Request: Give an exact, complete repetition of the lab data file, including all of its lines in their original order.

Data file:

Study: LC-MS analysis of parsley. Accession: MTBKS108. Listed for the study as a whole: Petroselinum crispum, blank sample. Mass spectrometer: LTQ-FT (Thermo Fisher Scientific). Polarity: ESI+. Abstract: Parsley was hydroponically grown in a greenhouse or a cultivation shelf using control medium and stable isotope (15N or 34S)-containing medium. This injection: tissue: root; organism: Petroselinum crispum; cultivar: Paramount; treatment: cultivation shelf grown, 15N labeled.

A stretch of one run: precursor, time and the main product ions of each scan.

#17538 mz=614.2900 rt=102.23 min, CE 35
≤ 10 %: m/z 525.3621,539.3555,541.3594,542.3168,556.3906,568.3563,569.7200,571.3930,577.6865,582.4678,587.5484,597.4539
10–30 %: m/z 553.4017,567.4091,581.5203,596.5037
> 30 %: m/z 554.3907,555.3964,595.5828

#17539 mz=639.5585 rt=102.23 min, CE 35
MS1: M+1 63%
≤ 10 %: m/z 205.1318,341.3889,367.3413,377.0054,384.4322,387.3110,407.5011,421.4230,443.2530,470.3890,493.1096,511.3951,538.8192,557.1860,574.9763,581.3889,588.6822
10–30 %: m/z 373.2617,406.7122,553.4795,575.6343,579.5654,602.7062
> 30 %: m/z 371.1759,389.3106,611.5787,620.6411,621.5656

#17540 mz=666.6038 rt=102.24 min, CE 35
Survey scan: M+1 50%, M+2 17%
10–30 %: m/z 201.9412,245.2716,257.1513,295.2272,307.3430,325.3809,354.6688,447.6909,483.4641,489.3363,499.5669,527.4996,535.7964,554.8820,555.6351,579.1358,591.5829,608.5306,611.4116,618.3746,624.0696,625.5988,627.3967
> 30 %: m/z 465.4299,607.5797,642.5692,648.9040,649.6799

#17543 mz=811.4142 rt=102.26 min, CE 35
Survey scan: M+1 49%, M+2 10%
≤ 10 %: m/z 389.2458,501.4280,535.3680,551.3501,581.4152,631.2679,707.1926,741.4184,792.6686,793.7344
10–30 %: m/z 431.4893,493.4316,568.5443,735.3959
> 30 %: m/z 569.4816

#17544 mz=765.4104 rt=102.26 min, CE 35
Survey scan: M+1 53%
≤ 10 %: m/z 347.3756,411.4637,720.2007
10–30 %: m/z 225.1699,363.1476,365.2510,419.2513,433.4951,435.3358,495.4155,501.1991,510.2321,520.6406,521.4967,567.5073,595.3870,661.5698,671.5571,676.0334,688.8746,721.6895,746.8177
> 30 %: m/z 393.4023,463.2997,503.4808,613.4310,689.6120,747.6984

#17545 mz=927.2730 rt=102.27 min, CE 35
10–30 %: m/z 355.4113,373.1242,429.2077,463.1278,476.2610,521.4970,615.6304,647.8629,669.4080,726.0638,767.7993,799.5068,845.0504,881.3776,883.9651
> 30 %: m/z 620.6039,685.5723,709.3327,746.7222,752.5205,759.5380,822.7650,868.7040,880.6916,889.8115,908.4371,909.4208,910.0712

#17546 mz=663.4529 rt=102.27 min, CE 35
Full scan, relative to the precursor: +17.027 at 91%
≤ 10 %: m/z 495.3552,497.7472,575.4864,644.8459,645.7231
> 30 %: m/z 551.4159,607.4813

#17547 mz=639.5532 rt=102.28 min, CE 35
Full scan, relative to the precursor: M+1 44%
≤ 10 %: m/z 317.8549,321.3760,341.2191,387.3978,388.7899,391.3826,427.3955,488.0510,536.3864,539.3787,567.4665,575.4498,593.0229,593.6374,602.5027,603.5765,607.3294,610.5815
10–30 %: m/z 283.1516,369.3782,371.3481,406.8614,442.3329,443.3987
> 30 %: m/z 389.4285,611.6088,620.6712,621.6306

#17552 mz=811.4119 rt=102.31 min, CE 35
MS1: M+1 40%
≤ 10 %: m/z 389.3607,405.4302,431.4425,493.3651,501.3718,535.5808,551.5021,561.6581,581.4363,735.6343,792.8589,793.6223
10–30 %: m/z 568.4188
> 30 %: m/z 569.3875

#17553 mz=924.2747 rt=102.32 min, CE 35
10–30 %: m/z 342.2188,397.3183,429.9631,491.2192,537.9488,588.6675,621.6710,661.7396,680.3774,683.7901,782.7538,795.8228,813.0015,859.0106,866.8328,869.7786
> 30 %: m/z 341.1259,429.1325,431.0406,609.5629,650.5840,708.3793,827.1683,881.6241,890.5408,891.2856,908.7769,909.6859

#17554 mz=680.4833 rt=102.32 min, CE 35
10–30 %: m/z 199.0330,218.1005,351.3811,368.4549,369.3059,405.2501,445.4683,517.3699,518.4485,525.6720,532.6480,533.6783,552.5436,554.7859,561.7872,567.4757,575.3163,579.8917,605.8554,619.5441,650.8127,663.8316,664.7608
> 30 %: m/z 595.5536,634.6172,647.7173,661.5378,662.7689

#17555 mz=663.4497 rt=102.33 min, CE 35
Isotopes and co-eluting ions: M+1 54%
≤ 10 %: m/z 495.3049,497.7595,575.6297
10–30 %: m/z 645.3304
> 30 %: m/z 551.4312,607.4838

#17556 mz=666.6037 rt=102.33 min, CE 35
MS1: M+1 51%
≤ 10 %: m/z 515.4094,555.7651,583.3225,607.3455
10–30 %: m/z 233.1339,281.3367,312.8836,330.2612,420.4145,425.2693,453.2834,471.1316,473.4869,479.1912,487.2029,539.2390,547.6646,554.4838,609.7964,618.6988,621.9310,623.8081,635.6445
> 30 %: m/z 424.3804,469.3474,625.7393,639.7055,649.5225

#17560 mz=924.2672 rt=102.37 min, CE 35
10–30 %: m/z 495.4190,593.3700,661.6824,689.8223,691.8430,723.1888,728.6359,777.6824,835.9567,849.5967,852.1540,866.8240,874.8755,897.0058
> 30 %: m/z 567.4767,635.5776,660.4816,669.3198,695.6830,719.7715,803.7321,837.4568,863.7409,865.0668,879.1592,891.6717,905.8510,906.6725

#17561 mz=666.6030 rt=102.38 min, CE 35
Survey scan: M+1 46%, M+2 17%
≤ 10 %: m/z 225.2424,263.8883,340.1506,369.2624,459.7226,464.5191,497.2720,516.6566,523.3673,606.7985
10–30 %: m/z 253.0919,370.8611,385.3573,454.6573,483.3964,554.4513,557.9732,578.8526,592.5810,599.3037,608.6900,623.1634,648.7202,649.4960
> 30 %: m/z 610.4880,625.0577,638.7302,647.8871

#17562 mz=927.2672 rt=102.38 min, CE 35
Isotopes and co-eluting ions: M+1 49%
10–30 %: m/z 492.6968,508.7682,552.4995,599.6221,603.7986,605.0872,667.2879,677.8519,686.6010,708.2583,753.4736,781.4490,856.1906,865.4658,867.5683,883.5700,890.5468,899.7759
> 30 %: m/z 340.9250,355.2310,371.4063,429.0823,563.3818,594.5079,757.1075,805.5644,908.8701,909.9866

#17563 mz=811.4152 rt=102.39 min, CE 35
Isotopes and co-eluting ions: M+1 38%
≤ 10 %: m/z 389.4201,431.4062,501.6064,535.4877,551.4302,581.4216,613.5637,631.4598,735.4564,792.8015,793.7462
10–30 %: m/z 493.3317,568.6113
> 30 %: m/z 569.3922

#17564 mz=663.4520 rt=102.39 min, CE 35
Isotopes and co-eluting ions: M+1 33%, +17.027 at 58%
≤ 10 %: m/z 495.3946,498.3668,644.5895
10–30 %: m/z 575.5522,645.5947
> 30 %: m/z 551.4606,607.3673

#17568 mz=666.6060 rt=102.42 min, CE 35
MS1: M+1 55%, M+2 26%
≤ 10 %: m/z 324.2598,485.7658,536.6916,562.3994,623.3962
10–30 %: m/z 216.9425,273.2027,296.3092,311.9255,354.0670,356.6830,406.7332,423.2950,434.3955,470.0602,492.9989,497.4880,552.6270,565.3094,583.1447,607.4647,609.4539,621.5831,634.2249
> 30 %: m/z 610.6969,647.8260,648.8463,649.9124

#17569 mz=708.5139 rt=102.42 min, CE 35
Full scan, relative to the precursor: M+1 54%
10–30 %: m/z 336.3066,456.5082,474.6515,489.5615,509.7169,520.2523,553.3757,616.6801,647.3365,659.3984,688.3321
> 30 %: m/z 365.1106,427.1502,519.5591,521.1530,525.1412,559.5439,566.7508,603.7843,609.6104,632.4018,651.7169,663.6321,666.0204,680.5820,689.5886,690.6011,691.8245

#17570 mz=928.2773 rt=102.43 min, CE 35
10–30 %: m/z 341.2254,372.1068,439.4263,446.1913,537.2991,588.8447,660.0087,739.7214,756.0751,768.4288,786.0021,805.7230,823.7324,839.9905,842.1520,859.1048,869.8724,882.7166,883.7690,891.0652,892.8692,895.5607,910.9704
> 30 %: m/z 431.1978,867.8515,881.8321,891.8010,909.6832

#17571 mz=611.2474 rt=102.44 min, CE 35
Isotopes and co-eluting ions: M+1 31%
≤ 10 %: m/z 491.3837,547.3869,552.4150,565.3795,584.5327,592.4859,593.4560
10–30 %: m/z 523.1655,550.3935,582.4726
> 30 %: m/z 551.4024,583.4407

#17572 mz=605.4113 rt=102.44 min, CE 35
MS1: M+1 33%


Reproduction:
Study: LC-MS analysis of parsley. Accession: MTBKS108. Listed for the study as a whole: Petroselinum crispum, blank sample. Mass spectrometer: LTQ-FT (Thermo Fisher Scientific). Polarity: ESI+. Abstract: Parsley was hydroponically grown in a greenhouse or a cultivation shelf using control medium and stable isotope (15N or 34S)-containing medium. This injection: tissue: root; organism: Petroselinum crispum; cultivar: Paramount; treatment: cultivation shelf grown, 15N labeled.

A stretch of one run: precursor, time and the main product ions of each scan.

#17538 mz=614.2900 rt=102.23 min, CE 35
≤ 10 %: m/z 525.3621,539.3555,541.3594,542.3168,556.3906,568.3563,569.7200,571.3930,577.6865,582.4678,587.5484,597.4539
10–30 %: m/z 553.4017,567.4091,581.5203,596.5037
> 30 %: m/z 554.3907,555.3964,595.5828

#17539 mz=639.5585 rt=102.23 min, CE 35
MS1: M+1 63%
≤ 10 %: m/z 205.1318,341.3889,367.3413,377.0054,384.4322,387.3110,407.5011,421.4230,443.2530,470.3890,493.1096,511.3951,538.8192,557.1860,574.9763,581.3889,588.6822
10–30 %: m/z 373.2617,406.7122,553.4795,575.6343,579.5654,602.7062
> 30 %: m/z 371.1759,389.3106,611.5787,620.6411,621.5656

#17540 mz=666.6038 rt=102.24 min, CE 35
Survey scan: M+1 50%, M+2 17%
10–30 %: m/z 201.9412,245.2716,257.1513,295.2272,307.3430,325.3809,354.6688,447.6909,483.4641,489.3363,499.5669,527.4996,535.7964,554.8820,555.6351,579.1358,591.5829,608.5306,611.4116,618.3746,624.0696,625.5988,627.3967
> 30 %: m/z 465.4299,607.5797,642.5692,648.9040,649.6799

#17543 mz=811.4142 rt=102.26 min, CE 35
Survey scan: M+1 49%, M+2 10%
≤ 10 %: m/z 389.2458,501.4280,535.3680,551.3501,581.4152,631.2679,707.1926,741.4184,792.6686,793.7344
10–30 %: m/z 431.4893,493.4316,568.5443,735.3959
> 30 %: m/z 569.4816

#17544 mz=765.4104 rt=102.26 min, CE 35
Survey scan: M+1 53%
≤ 10 %: m/z 347.3756,411.4637,720.2007
10–30 %: m/z 225.1699,363.1476,365.2510,419.2513,433.4951,435.3358,495.4155,501.1991,510.2321,520.6406,521.4967,567.5073,595.3870,661.5698,671.5571,676.0334,688.8746,721.6895,746.8177
> 30 %: m/z 393.4023,463.2997,503.4808,613.4310,689.6120,747.6984

#17545 mz=927.2730 rt=102.27 min, CE 35
10–30 %: m/z 355.4113,373.1242,429.2077,463.1278,476.2610,521.4970,615.6304,647.8629,669.4080,726.0638,767.7993,799.5068,845.0504,881.3776,883.9651
> 30 %: m/z 620.6039,685.5723,709.3327,746.7222,752.5205,759.5380,822.7650,868.7040,880.6916,889.8115,908.4371,909.4208,910.0712

#17546 mz=663.4529 rt=102.27 min, CE 35
Full scan, relative to the precursor: +17.027 at 91%
≤ 10 %: m/z 495.3552,497.7472,575.4864,644.8459,645.7231
> 30 %: m/z 551.4159,607.4813

#17547 mz=639.5532 rt=102.28 min, CE 35
Full scan, relative to the precursor: M+1 44%
≤ 10 %: m/z 317.8549,321.3760,341.2191,387.3978,388.7899,391.3826,427.3955,488.0510,536.3864,539.3787,567.4665,575.4498,593.0229,593.6374,602.5027,603.5765,607.3294,610.5815
10–30 %: m/z 283.1516,369.3782,371.3481,406.8614,442.3329,443.3987
> 30 %: m/z 389.4285,611.6088,620.6712,621.6306

#17552 mz=811.4119 rt=102.31 min, CE 35
MS1: M+1 40%
≤ 10 %: m/z 389.3607,405.4302,431.4425,493.3651,501.3718,535.5808,551.5021,561.6581,581.4363,735.6343,792.8589,793.6223
10–30 %: m/z 568.4188
> 30 %: m/z 569.3875

#17553 mz=924.2747 rt=102.32 min, CE 35
10–30 %: m/z 342.2188,397.3183,429.9631,491.2192,537.9488,588.6675,621.6710,661.7396,680.3774,683.7901,782.7538,795.8228,813.0015,859.0106,866.8328,869.7786
> 30 %: m/z 341.1259,429.1325,431.0406,609.5629,650.5840,708.3793,827.1683,881.6241,890.5408,891.2856,908.7769,909.6859

#17554 mz=680.4833 rt=102.32 min, CE 35
10–30 %: m/z 199.0330,218.1005,351.3811,368.4549,369.3059,405.2501,445.4683,517.3699,518.4485,525.6720,532.6480,533.6783,552.5436,554.7859,561.7872,567.4757,575.3163,579.8917,605.8554,619.5441,650.8127,663.8316,664.7608
> 30 %: m/z 595.5536,634.6172,647.7173,661.5378,662.7689

#17555 mz=663.4497 rt=102.33 min, CE 35
Isotopes and co-eluting ions: M+1 54%
≤ 10 %: m/z 495.3049,497.7595,575.6297
10–30 %: m/z 645.3304
> 30 %: m/z 551.4312,607.4838

#17556 mz=666.6037 rt=102.33 min, CE 35
MS1: M+1 51%
≤ 10 %: m/z 515.4094,555.7651,583.3225,607.3455
10–30 %: m/z 233.1339,281.3367,312.8836,330.2612,420.4145,425.2693,453.2834,471.1316,473.4869,479.1912,487.2029,539.2390,547.6646,554.4838,609.7964,618.6988,621.9310,623.8081,635.6445
> 30 %: m/z 424.3804,469.3474,625.7393,639.7055,649.5225

#17560 mz=924.2672 rt=102.37 min, CE 35
10–30 %: m/z 495.4190,593.3700,661.6824,689.8223,691.8430,723.1888,728.6359,777.6824,835.9567,849.5967,852.1540,866.8240,874.8755,897.0058
> 30 %: m/z 567.4767,635.5776,660.4816,669.3198,695.6830,719.7715,803.7321,837.4568,863.7409,865.0668,879.1592,891.6717,905.8510,906.6725

#17561 mz=666.6030 rt=102.38 min, CE 35
Survey scan: M+1 46%, M+2 17%
≤ 10 %: m/z 225.2424,263.8883,340.1506,369.2624,459.7226,464.5191,497.2720,516.6566,523.3673,606.7985
10–30 %: m/z 253.0919,370.8611,385.3573,454.6573,483.3964,554.4513,557.9732,578.8526,592.5810,599.3037,608.6900,623.1634,648.7202,649.4960
> 30 %: m/z 610.4880,625.0577,638.7302,647.8871

#17562 mz=927.2672 rt=102.38 min, CE 35
Isotopes and co-eluting ions: M+1 49%
10–30 %: m/z 492.6968,508.7682,552.4995,599.6221,603.7986,605.0872,667.2879,677.8519,686.6010,708.2583,753.4736,781.4490,856.1906,865.4658,867.5683,883.5700,890.5468,899.7759
> 30 %: m/z 340.9250,355.2310,371.4063,429.0823,563.3818,594.5079,757.1075,805.5644,908.8701,909.9866

#17563 mz=811.4152 rt=102.39 min, CE 35
Isotopes and co-eluting ions: M+1 38%
≤ 10 %: m/z 389.4201,431.4062,501.6064,535.4877,551.4302,581.4216,613.5637,631.4598,735.4564,792.8015,793.7462
10–30 %: m/z 493.3317,568.6113
> 30 %: m/z 569.3922

#17564 mz=663.4520 rt=102.39 min, CE 35
Isotopes and co-eluting ions: M+1 33%, +17.027 at 58%
≤ 10 %: m/z 495.3946,498.3668,644.5895
10–30 %: m/z 575.5522,645.5947
> 30 %: m/z 551.4606,607.3673

#17568 mz=666.6060 rt=102.42 min, CE 35
MS1: M+1 55%, M+2 26%
≤ 10 %: m/z 324.2598,485.7658,536.6916,562.3994,623.3962
10–30 %: m/z 216.9425,273.2027,296.3092,311.9255,354.0670,356.6830,406.7332,423.2950,434.3955,470.0602,492.9989,497.4880,552.6270,565.3094,583.1447,607.4647,609.4539,621.5831,634.2249
> 30 %: m/z 610.6969,647.8260,648.8463,649.9124

#17569 mz=708.5139 rt=102.42 min, CE 35
Full scan, relative to the precursor: M+1 54%
10–30 %: m/z 336.3066,456.5082,474.6515,489.5615,509.7169,520.2523,553.3757,616.6801,647.3365,659.3984,688.3321
> 30 %: m/z 365.1106,427.1502,519.5591,521.1530,525.1412,559.5439,566.7508,603.7843,609.6104,632.4018,651.7169,663.6321,666.0204,680.5820,689.5886,690.6011,691.8245

#17570 mz=928.2773 rt=102.43 min, CE 35
10–30 %: m/z 341.2254,372.1068,439.4263,446.1913,537.2991,588.8447,660.0087,739.7214,756.0751,768.4288,786.0021,805.7230,823.7324,839.9905,842.1520,859.1048,869.8724,882.7166,883.7690,891.0652,892.8692,895.5607,910.9704
> 30 %: m/z 431.1978,867.8515,881.8321,891.8010,909.6832

#17571 mz=611.2474 rt=102.44 min, CE 35
Isotopes and co-eluting ions: M+1 31%
≤ 10 %: m/z 491.3837,547.3869,552.4150,565.3795,584.5327,592.4859,593.4560
10–30 %: m/z 523.1655,550.3935,582.4726
> 30 %: m/z 551.4024,583.4407

#17572 mz=605.4113 rt=102.44 min, CE 35
MS1: M+1 33%